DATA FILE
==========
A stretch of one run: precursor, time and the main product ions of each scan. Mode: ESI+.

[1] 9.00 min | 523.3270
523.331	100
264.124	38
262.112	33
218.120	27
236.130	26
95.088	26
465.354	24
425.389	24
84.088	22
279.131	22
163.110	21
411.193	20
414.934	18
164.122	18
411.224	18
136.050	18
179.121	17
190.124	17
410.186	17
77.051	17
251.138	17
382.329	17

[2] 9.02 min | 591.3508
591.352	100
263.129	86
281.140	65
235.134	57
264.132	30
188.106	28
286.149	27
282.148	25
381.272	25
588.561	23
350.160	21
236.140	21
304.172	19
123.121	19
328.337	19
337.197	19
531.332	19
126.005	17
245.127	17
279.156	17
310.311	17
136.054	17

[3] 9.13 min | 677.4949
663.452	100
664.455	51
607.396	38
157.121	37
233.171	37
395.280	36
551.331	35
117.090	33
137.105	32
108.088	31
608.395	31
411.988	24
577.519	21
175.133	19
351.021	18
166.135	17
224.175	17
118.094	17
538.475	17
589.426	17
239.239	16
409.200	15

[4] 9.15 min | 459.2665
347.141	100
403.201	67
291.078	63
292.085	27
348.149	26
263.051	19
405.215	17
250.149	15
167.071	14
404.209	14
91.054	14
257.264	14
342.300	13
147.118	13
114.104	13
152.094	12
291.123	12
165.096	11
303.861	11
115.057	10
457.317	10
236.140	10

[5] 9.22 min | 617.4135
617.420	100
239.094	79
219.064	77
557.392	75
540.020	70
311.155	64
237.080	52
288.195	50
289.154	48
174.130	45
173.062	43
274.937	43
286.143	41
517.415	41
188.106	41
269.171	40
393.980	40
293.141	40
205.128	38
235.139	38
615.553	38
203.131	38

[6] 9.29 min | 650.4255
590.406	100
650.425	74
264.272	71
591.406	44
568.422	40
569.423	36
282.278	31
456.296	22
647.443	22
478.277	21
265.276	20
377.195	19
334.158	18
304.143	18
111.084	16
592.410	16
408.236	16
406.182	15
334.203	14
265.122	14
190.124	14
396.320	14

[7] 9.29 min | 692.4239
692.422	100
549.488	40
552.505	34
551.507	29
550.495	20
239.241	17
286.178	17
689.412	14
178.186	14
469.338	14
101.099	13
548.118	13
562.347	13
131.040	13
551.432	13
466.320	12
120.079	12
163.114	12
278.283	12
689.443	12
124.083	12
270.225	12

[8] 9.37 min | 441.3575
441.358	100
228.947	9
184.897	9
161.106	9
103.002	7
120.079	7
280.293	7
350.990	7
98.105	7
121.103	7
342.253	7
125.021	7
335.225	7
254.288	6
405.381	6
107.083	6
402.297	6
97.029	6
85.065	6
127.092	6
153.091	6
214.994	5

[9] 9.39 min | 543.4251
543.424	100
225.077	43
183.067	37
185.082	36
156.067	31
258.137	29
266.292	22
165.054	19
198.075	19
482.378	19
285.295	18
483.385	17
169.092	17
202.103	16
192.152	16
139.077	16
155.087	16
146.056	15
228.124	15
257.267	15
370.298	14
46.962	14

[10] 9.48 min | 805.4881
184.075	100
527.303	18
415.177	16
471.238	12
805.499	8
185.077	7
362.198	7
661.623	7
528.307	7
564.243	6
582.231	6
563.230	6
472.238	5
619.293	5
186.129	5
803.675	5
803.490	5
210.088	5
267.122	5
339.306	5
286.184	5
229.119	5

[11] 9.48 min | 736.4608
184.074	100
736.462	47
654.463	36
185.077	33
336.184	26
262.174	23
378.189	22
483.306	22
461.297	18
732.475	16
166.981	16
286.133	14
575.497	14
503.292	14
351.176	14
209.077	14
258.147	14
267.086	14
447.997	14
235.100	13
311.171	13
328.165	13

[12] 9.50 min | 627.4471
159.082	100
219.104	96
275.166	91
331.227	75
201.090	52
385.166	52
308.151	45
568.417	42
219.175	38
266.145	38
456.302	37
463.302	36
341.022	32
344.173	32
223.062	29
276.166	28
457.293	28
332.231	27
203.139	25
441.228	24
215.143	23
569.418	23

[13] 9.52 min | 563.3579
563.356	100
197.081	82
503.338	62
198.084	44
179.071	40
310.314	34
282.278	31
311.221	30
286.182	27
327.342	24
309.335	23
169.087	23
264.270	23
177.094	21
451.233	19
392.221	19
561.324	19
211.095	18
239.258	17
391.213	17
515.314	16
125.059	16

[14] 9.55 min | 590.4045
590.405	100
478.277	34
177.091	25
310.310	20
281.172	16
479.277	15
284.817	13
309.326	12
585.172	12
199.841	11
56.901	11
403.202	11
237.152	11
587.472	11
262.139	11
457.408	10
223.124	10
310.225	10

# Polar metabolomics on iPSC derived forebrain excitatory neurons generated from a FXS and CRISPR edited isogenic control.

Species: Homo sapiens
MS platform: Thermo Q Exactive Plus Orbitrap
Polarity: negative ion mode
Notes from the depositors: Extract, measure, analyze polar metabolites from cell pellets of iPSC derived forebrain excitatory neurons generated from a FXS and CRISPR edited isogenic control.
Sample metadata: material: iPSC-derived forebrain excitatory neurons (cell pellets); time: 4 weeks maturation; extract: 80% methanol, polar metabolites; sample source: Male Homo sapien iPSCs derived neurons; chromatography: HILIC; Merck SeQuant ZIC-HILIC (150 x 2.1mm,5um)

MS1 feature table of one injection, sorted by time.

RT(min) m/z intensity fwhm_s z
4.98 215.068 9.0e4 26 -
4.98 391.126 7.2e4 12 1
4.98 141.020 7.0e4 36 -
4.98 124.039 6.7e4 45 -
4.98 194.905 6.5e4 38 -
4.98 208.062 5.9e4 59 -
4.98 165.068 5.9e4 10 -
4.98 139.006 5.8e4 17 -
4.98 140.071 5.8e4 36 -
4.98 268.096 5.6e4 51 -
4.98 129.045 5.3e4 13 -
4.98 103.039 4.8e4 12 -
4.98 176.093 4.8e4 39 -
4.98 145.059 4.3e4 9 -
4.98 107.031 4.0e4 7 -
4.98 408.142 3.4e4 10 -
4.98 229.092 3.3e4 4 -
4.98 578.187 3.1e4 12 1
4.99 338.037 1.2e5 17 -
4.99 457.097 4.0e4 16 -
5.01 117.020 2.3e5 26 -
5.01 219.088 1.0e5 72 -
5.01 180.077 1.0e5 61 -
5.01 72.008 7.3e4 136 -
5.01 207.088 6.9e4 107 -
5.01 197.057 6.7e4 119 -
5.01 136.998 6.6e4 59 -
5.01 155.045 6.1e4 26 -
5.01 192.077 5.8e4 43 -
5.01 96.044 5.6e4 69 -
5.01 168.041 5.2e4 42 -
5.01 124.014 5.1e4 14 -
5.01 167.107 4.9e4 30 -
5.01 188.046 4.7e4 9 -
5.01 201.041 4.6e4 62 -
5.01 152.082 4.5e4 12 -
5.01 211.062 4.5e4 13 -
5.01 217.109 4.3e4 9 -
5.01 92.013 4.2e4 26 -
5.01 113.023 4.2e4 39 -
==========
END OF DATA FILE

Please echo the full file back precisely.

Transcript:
A stretch of one run: precursor, time and the main product ions of each scan. Mode: ESI+.

[1] 9.00 min | 523.3270
523.331	100
264.124	38
262.112	33
218.120	27
236.130	26
95.088	26
465.354	24
425.389	24
84.088	22
279.131	22
163.110	21
411.193	20
414.934	18
164.122	18
411.224	18
136.050	18
179.121	17
190.124	17
410.186	17
77.051	17
251.138	17
382.329	17

[2] 9.02 min | 591.3508
591.352	100
263.129	86
281.140	65
235.134	57
264.132	30
188.106	28
286.149	27
282.148	25
381.272	25
588.561	23
350.160	21
236.140	21
304.172	19
123.121	19
328.337	19
337.197	19
531.332	19
126.005	17
245.127	17
279.156	17
310.311	17
136.054	17

[3] 9.13 min | 677.4949
663.452	100
664.455	51
607.396	38
157.121	37
233.171	37
395.280	36
551.331	35
117.090	33
137.105	32
108.088	31
608.395	31
411.988	24
577.519	21
175.133	19
351.021	18
166.135	17
224.175	17
118.094	17
538.475	17
589.426	17
239.239	16
409.200	15

[4] 9.15 min | 459.2665
347.141	100
403.201	67
291.078	63
292.085	27
348.149	26
263.051	19
405.215	17
250.149	15
167.071	14
404.209	14
91.054	14
257.264	14
342.300	13
147.118	13
114.104	13
152.094	12
291.123	12
165.096	11
303.861	11
115.057	10
457.317	10
236.140	10

[5] 9.22 min | 617.4135
617.420	100
239.094	79
219.064	77
557.392	75
540.020	70
311.155	64
237.080	52
288.195	50
289.154	48
174.130	45
173.062	43
274.937	43
286.143	41
517.415	41
188.106	41
269.171	40
393.980	40
293.141	40
205.128	38
235.139	38
615.553	38
203.131	38

[6] 9.29 min | 650.4255
590.406	100
650.425	74
264.272	71
591.406	44
568.422	40
569.423	36
282.278	31
456.296	22
647.443	22
478.277	21
265.276	20
377.195	19
334.158	18
304.143	18
111.084	16
592.410	16
408.236	16
406.182	15
334.203	14
265.122	14
190.124	14
396.320	14

[7] 9.29 min | 692.4239
692.422	100
549.488	40
552.505	34
551.507	29
550.495	20
239.241	17
286.178	17
689.412	14
178.186	14
469.338	14
101.099	13
548.118	13
562.347	13
131.040	13
551.432	13
466.320	12
120.079	12
163.114	12
278.283	12
689.443	12
124.083	12
270.225	12

[8] 9.37 min | 441.3575
441.358	100
228.947	9
184.897	9
161.106	9
103.002	7
120.079	7
280.293	7
350.990	7
98.105	7
121.103	7
342.253	7
125.021	7
335.225	7
254.288	6
405.381	6
107.083	6
402.297	6
97.029	6
85.065	6
127.092	6
153.091	6
214.994	5

[9] 9.39 min | 543.4251
543.424	100
225.077	43
183.067	37
185.082	36
156.067	31
258.137	29
266.292	22
165.054	19
198.075	19
482.378	19
285.295	18
483.385	17
169.092	17
202.103	16
192.152	16
139.077	16
155.087	16
146.056	15
228.124	15
257.267	15
370.298	14
46.962	14

[10] 9.48 min | 805.4881
184.075	100
527.303	18
415.177	16
471.238	12
805.499	8
185.077	7
362.198	7
661.623	7
528.307	7
564.243	6
582.231	6
563.230	6
472.238	5
619.293	5
186.129	5
803.675	5
803.490	5
210.088	5
267.122	5
339.306	5
286.184	5
229.119	5

[11] 9.48 min | 736.4608
184.074	100
736.462	47
654.463	36
185.077	33
336.184	26
262.174	23
378.189	22
483.306	22
461.297	18
732.475	16
166.981	16
286.133	14
575.497	14
503.292	14
351.176	14
209.077	14
258.147	14
267.086	14
447.997	14
235.100	13
311.171	13
328.165	13

[12] 9.50 min | 627.4471
159.082	100
219.104	96
275.166	91
331.227	75
201.090	52
385.166	52
308.151	45
568.417	42
219.175	38
266.145	38
456.302	37
463.302	36
341.022	32
344.173	32
223.062	29
276.166	28
457.293	28
332.231	27
203.139	25
441.228	24
215.143	23
569.418	23

[13] 9.52 min | 563.3579
563.356	100
197.081	82
503.338	62
198.084	44
179.071	40
310.314	34
282.278	31
311.221	30
286.182	27
327.342	24
309.335	23
169.087	23
264.270	23
177.094	21
451.233	19
392.221	19
561.324	19
211.095	18
239.258	17
391.213	17
515.314	16
125.059	16

[14] 9.55 min | 590.4045
590.405	100
478.277	34
177.091	25
310.310	20
281.172	16
479.277	15
284.817	13
309.326	12
585.172	12
199.841	11
56.901	11
403.202	11
237.152	11
587.472	11
262.139	11
457.408	10
223.124	10
310.225	10

# Polar metabolomics on iPSC derived forebrain excitatory neurons generated from a FXS and CRISPR edited isogenic control.

Species: Homo sapiens
MS platform: Thermo Q Exactive Plus Orbitrap
Polarity: negative ion mode
Notes from the depositors: Extract, measure, analyze polar metabolites from cell pellets of iPSC derived forebrain excitatory neurons generated from a FXS and CRISPR edited isogenic control.
Sample metadata: material: iPSC-derived forebrain excitatory neurons (cell pellets); time: 4 weeks maturation; extract: 80% methanol, polar metabolites; sample source: Male Homo sapien iPSCs derived neurons; chromatography: HILIC; Merck SeQuant ZIC-HILIC (150 x 2.1mm,5um)

MS1 feature table of one injection, sorted by time.

RT(min) m/z intensity fwhm_s z
4.98 215.068 9.0e4 26 -
4.98 391.126 7.2e4 12 1
4.98 141.020 7.0e4 36 -
4.98 124.039 6.7e4 45 -
4.98 194.905 6.5e4 38 -
4.98 208.062 5.9e4 59 -
4.98 165.068 5.9e4 10 -
4.98 139.006 5.8e4 17 -
4.98 140.071 5.8e4 36 -
4.98 268.096 5.6e4 51 -
4.98 129.045 5.3e4 13 -
4.98 103.039 4.8e4 12 -
4.98 176.093 4.8e4 39 -
4.98 145.059 4.3e4 9 -
4.98 107.031 4.0e4 7 -
4.98 408.142 3.4e4 10 -
4.98 229.092 3.3e4 4 -
4.98 578.187 3.1e4 12 1
4.99 338.037 1.2e5 17 -
4.99 457.097 4.0e4 16 -
5.01 117.020 2.3e5 26 -
5.01 219.088 1.0e5 72 -
5.01 180.077 1.0e5 61 -
5.01 72.008 7.3e4 136 -
5.01 207.088 6.9e4 107 -
5.01 197.057 6.7e4 119 -
5.01 136.998 6.6e4 59 -
5.01 155.045 6.1e4 26 -
5.01 192.077 5.8e4 43 -
5.01 96.044 5.6e4 69 -
5.01 168.041 5.2e4 42 -
5.01 124.014 5.1e4 14 -
5.01 167.107 4.9e4 30 -
5.01 188.046 4.7e4 9 -
5.01 201.041 4.6e4 62 -
5.01 152.082 4.5e4 12 -
5.01 211.062 4.5e4 13 -
5.01 217.109 4.3e4 9 -
5.01 92.013 4.2e4 26 -
5.01 113.023 4.2e4 39 -